Tear a page out of "The Last of Us" marketing strategy
A modern digital campaign for a TV show comes with a familiar checklist.
Using trending songs or sounds on TikTok? Check. Diced-together compilations of the show’s greatest moments? Check. Same old, same old? Check, check.
Yet the biggest name in TV this year—HBO’s “The Last of Us”—is raising eyebrows because of what it didn’t do. Some of their best social media marketing has bucked the trends. Instead, they’re starting with a new premise:
Quality trumps quantity.
Recently, Tommy Clark, founder of Social Files, dedicated his newsletter to the marketing genius behind “The Last of Us.” He was looking for the reasons it’s gone from cult popularity status to a bona fide smash: by episode 8 it hit 8.1 million viewers, up 74% from its premiere.
And according to Clark, “The Last of Us” isn’t using the typical make-an-HBO-show-a-hit playbook. Here’s what they’re doing instead—and how you can tear a page out of that same alternative playbook, even if you don’t have a smash-hit zombie show to sell.
The Last of Who’s-it-now?
To catch you up to speed: “The Last of Us” has earned critical and popular credit as a well-spun adaptation of the popular video game. It’s an action-packed drama full of zombies, twists, tension, and no small amount of wit.
Like HBO’s “The House of the Dragon,” another recent success, it comes from a pre-existing universe of material. And it has another thing going for it. It’s just…kinda…good.
But what was the real key to their marketing success?
“No trending sounds,” wrote Clark in his newsletter. “No crazy concepts. Just curation of the best parts of the actual product.”Of course, they make the clips native to the platform. They’re not posting horizontal clips on IG Reels or TikTok...lol. But they’re also not getting too fancy
with it. The product (the show) is so good that it doesn’t need an overly complex content strategy.”
The success of “The Last of Us” is a good sign. All is well in the world of marketing. Turns out you don’t have to sell out the integrity of your product and completely change the recipe to make it play nice with different social media platforms.
“If you run social for a content-based business, like a podcast or YouTube channel, the prescription here is simple,” said Clark. “Don’t get too fancy with it. Just look for the best moments in your long-form content and curate it to social in a way that’s native to the platform.”
But there’s more happening here than building a good product and slicing and dicing it up for social media. If it were that easy, everyone would do it.
Clark says “The Last of Us” has a clear, methodical approach to social media. And it’s a big part of the reason they’ve become such a viral hit.
The Last of Us: a case study in modern TV marketing
True: entertainment quality has a lot to do with it.
How do we know? After the series premiere of “The Last of Us” debuted on January 15, 2023, it had a modestly successful launch. But the numbers kept rising.
In fact, Variety notes, the social media buzz and pilot episode quality was enough: “HBO’s largest ever increase between a launch and a second episode, leading to an early Season 2 renewal.”
It would be one thing if “The Last of Us” became buzzworthy from word-of-mouth alone. But this isn’t that kind of story.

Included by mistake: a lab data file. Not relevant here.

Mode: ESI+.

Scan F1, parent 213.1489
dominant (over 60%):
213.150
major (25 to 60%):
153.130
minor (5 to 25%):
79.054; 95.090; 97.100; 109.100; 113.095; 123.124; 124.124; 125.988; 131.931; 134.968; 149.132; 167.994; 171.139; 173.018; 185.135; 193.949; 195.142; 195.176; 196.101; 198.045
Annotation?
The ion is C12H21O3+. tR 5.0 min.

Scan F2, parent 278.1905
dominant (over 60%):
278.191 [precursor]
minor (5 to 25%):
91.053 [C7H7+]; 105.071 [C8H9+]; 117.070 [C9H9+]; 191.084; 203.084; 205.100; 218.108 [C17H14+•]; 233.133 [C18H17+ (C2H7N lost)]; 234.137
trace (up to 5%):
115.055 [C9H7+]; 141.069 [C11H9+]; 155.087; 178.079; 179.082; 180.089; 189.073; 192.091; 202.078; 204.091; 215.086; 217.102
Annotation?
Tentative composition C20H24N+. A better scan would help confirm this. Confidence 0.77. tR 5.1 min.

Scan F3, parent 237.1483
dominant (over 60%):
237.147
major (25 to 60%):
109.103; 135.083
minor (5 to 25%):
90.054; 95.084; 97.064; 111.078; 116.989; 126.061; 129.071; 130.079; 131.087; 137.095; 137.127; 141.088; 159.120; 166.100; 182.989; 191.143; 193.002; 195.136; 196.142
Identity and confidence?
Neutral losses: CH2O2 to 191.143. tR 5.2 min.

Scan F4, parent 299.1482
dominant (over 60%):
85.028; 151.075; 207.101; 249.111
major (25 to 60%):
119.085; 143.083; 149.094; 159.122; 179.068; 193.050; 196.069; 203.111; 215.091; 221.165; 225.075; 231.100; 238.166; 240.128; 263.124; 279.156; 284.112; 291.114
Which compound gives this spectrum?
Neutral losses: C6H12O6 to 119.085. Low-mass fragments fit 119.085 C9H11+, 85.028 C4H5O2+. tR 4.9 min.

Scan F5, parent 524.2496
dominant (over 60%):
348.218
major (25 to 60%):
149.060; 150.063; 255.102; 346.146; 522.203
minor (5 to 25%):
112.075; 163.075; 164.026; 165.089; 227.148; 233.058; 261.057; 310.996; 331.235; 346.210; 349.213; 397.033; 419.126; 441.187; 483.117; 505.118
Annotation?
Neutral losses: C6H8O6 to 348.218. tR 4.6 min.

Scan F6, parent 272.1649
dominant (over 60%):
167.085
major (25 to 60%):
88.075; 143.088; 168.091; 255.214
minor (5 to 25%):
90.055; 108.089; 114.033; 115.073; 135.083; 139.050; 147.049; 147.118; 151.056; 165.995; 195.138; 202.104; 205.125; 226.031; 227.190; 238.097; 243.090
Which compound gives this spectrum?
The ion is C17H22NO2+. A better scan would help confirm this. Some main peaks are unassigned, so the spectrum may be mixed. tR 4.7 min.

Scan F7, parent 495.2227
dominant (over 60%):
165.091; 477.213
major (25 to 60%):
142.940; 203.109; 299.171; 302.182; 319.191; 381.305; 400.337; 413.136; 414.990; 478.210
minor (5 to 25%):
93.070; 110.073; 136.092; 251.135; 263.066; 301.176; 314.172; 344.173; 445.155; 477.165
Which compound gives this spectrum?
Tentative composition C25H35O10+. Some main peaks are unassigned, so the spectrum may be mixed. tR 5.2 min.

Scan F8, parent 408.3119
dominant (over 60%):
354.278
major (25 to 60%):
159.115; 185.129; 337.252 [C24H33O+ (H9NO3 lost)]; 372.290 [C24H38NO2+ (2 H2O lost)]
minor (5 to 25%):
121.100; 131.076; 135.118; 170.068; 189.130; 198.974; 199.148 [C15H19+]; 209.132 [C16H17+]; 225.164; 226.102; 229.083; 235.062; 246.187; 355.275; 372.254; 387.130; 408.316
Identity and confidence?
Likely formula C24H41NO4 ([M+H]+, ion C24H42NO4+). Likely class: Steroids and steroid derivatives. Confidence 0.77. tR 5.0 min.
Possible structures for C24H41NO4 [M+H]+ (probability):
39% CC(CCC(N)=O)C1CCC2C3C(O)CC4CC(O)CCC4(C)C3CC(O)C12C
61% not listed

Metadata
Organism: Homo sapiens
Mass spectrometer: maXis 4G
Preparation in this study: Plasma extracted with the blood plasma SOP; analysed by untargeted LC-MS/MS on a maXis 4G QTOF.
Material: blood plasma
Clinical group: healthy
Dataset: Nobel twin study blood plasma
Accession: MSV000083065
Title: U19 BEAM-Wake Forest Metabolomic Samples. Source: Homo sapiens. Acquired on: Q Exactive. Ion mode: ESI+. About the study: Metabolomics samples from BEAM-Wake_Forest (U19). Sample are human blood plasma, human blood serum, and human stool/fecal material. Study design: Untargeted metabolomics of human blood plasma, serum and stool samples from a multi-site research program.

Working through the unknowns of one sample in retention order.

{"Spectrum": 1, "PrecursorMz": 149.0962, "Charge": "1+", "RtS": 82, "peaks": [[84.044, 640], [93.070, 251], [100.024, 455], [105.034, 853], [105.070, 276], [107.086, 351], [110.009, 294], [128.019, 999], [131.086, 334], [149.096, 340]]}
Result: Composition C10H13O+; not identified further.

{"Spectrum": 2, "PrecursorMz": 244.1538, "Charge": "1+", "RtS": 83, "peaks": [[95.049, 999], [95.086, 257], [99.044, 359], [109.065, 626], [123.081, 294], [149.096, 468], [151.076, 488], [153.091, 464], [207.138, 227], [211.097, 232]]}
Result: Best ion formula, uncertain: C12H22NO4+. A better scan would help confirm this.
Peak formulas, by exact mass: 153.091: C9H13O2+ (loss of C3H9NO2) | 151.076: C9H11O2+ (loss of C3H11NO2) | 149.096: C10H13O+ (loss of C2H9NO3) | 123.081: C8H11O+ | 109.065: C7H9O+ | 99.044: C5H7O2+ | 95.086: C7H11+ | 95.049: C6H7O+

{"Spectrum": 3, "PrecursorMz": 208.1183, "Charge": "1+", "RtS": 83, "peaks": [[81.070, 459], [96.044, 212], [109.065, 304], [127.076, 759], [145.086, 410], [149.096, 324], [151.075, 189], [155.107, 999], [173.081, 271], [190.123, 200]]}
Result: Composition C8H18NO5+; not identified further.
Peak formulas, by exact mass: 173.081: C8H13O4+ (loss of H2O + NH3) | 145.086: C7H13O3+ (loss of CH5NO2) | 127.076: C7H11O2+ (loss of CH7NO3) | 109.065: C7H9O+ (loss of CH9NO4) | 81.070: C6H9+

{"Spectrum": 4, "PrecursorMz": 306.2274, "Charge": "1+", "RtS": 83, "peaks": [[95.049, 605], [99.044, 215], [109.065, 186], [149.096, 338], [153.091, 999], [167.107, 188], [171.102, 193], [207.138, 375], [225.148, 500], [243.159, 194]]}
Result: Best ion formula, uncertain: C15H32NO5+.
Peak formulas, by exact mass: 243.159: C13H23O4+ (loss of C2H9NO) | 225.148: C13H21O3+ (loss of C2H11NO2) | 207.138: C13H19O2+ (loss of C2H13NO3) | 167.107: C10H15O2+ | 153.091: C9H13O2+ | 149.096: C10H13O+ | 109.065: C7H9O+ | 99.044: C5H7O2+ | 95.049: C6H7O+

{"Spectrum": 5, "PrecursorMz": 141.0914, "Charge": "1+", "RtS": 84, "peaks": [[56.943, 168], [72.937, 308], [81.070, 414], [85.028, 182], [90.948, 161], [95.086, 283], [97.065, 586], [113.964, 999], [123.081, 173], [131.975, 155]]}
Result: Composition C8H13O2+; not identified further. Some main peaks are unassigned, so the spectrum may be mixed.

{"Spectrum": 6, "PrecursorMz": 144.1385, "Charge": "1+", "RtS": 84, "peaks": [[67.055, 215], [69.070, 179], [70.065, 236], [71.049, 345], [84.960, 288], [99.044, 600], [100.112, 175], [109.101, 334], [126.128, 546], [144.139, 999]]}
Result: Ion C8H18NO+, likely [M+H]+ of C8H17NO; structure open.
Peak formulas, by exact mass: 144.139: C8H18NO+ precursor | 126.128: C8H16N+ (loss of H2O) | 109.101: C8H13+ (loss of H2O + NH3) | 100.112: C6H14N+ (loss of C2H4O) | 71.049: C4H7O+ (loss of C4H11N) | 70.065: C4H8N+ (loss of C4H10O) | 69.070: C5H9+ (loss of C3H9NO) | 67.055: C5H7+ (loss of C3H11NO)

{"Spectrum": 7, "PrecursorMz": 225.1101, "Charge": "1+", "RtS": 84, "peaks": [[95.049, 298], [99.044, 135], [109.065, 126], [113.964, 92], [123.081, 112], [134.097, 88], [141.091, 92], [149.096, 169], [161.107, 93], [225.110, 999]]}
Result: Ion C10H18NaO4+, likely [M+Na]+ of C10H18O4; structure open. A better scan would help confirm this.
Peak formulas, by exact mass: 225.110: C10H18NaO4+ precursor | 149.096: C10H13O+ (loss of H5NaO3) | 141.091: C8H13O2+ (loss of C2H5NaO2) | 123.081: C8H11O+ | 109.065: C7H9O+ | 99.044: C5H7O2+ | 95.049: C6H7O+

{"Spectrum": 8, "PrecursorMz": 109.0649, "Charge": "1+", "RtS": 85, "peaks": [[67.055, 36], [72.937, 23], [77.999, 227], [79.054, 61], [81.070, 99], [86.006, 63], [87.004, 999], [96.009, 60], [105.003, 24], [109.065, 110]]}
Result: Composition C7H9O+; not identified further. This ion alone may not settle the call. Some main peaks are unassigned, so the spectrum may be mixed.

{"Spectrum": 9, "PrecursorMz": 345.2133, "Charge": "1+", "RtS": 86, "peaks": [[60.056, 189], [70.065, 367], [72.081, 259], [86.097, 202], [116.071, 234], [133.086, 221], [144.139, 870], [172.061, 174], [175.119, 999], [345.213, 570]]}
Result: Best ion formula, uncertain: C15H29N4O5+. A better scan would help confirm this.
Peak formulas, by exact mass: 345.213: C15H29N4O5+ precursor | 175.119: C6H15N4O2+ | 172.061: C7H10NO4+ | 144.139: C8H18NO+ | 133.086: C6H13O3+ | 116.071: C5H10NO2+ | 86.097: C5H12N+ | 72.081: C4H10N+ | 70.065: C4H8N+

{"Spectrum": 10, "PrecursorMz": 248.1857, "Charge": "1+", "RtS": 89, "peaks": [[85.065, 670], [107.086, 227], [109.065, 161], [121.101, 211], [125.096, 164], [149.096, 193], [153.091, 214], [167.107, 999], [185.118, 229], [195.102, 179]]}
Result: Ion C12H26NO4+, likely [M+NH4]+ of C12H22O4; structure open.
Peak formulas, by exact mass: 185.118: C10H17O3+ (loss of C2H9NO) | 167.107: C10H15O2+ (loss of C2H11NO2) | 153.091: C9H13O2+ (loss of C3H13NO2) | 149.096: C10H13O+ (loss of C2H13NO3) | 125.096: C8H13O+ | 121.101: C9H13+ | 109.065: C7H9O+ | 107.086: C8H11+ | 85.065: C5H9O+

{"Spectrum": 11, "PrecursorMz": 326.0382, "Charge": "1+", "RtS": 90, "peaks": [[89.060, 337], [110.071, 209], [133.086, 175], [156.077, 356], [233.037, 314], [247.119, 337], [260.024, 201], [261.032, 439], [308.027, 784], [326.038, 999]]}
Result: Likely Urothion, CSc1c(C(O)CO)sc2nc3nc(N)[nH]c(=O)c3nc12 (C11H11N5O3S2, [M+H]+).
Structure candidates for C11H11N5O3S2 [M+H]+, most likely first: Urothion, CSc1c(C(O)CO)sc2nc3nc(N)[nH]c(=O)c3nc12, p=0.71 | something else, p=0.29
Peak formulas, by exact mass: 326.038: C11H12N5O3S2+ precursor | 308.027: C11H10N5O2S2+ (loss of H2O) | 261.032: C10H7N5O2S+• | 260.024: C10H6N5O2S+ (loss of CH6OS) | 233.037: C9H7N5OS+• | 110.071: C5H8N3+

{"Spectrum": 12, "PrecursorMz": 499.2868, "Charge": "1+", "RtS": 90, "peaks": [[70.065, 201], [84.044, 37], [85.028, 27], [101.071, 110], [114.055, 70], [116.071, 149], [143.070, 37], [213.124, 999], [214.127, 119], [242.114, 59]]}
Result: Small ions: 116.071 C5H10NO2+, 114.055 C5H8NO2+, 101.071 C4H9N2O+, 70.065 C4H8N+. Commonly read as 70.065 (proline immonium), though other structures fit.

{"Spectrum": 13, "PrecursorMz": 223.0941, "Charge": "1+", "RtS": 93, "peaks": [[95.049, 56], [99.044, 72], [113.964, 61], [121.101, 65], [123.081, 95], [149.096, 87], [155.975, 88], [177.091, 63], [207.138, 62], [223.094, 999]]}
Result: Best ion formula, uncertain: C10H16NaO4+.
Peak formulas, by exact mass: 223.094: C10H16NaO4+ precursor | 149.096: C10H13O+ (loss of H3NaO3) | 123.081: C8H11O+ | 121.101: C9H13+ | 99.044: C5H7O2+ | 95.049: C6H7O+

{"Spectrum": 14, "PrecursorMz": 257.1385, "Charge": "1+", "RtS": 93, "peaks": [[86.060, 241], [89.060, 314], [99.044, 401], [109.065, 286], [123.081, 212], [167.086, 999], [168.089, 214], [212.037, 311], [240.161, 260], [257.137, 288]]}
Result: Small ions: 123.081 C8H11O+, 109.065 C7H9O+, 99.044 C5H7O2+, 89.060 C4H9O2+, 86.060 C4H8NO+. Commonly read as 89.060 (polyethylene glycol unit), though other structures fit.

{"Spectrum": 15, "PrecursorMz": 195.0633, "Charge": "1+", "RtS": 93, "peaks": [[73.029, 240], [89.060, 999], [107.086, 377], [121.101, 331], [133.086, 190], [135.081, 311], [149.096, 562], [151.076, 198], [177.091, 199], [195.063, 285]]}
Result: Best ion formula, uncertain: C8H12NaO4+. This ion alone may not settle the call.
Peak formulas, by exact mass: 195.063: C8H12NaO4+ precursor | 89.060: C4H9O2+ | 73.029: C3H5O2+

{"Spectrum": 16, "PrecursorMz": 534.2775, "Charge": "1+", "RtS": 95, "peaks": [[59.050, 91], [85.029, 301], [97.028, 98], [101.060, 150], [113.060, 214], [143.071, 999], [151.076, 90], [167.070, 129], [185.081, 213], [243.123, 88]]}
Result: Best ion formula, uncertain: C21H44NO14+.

If “The Last of Us” were just another same-old, same-old social marketing story, Tommy Kelly points out it might mostly look like this:
“Beware the bloaters.” That photo has 2.2 million views, over 6,000 retweets, and almost 65,000 likes. Not too shabby.
But compare it to what “The Last of Us” is doing here, thanks to a tweet from series co-star Bella Ramsey:
The stats: 7.4 million views, 19,600 retweets, and nearly a quarter of a million likes.
Says Clark: “Remember, people want to engage with people on social media. It doesn’t matter if you’re promoting a hit TV show or a B2B SaaS product. The truth remains.”
There’s evidence of this behind-the-scenes approach working on other platforms, too. Take a recent Reddit post that highlighted series co-star Pedro Pascal buying Five Guys for the entire “ Last of Us” team.
47,000 upvotes. One lunch, but millions of hits.
Cynical marketing ploy? Organic representation of how cool the cast and crew really are? Who can say? The key is that “The Last of Us” doesn’t feel like cookie-cutter marketing. They’re giving us too many glimpses behind the curtains for that.
Don’t create—instead, use social media in its true role of amplification
The interesting thing to note here: there isn’t much creation going on with these social media posts.
The most viral tweets and Reddit posts aren’t “The Last of Us” zombie survival guides, cooked up by smart content marketers. In fact, “The Last of Us” is already out there in other forms of content—it was a smash-hit video game, if you’ll remember.
HBO’s “The Last of Us” marketing team isn’t straining to come up with excuses to build new content. They’re not inventing reasons to watch the show.
They’re simply taking an existing product and doing what social media does best. They’re amplifying it.
And they’re doing it in a way that feels native to social media without being pandering. One key: user-generated content, or UGC.
The Bella Ramsey tweet, for example? That’s technically UGC, if you consider Bella Ramsey, a star of the show, to be a “user.”
But while behind-the-scenes looks are always fun and reliable, there’s more going on here. The social media team at “The Last of Us” does a great job of highlighting UGC from fans. Artwork is a particular favorite.
The social media team constantly clicks “like” on fan-created art. This, in turn, draws more attention to fan-created art, which inspires more fans to create art, and—well, it’s a virtuous circle.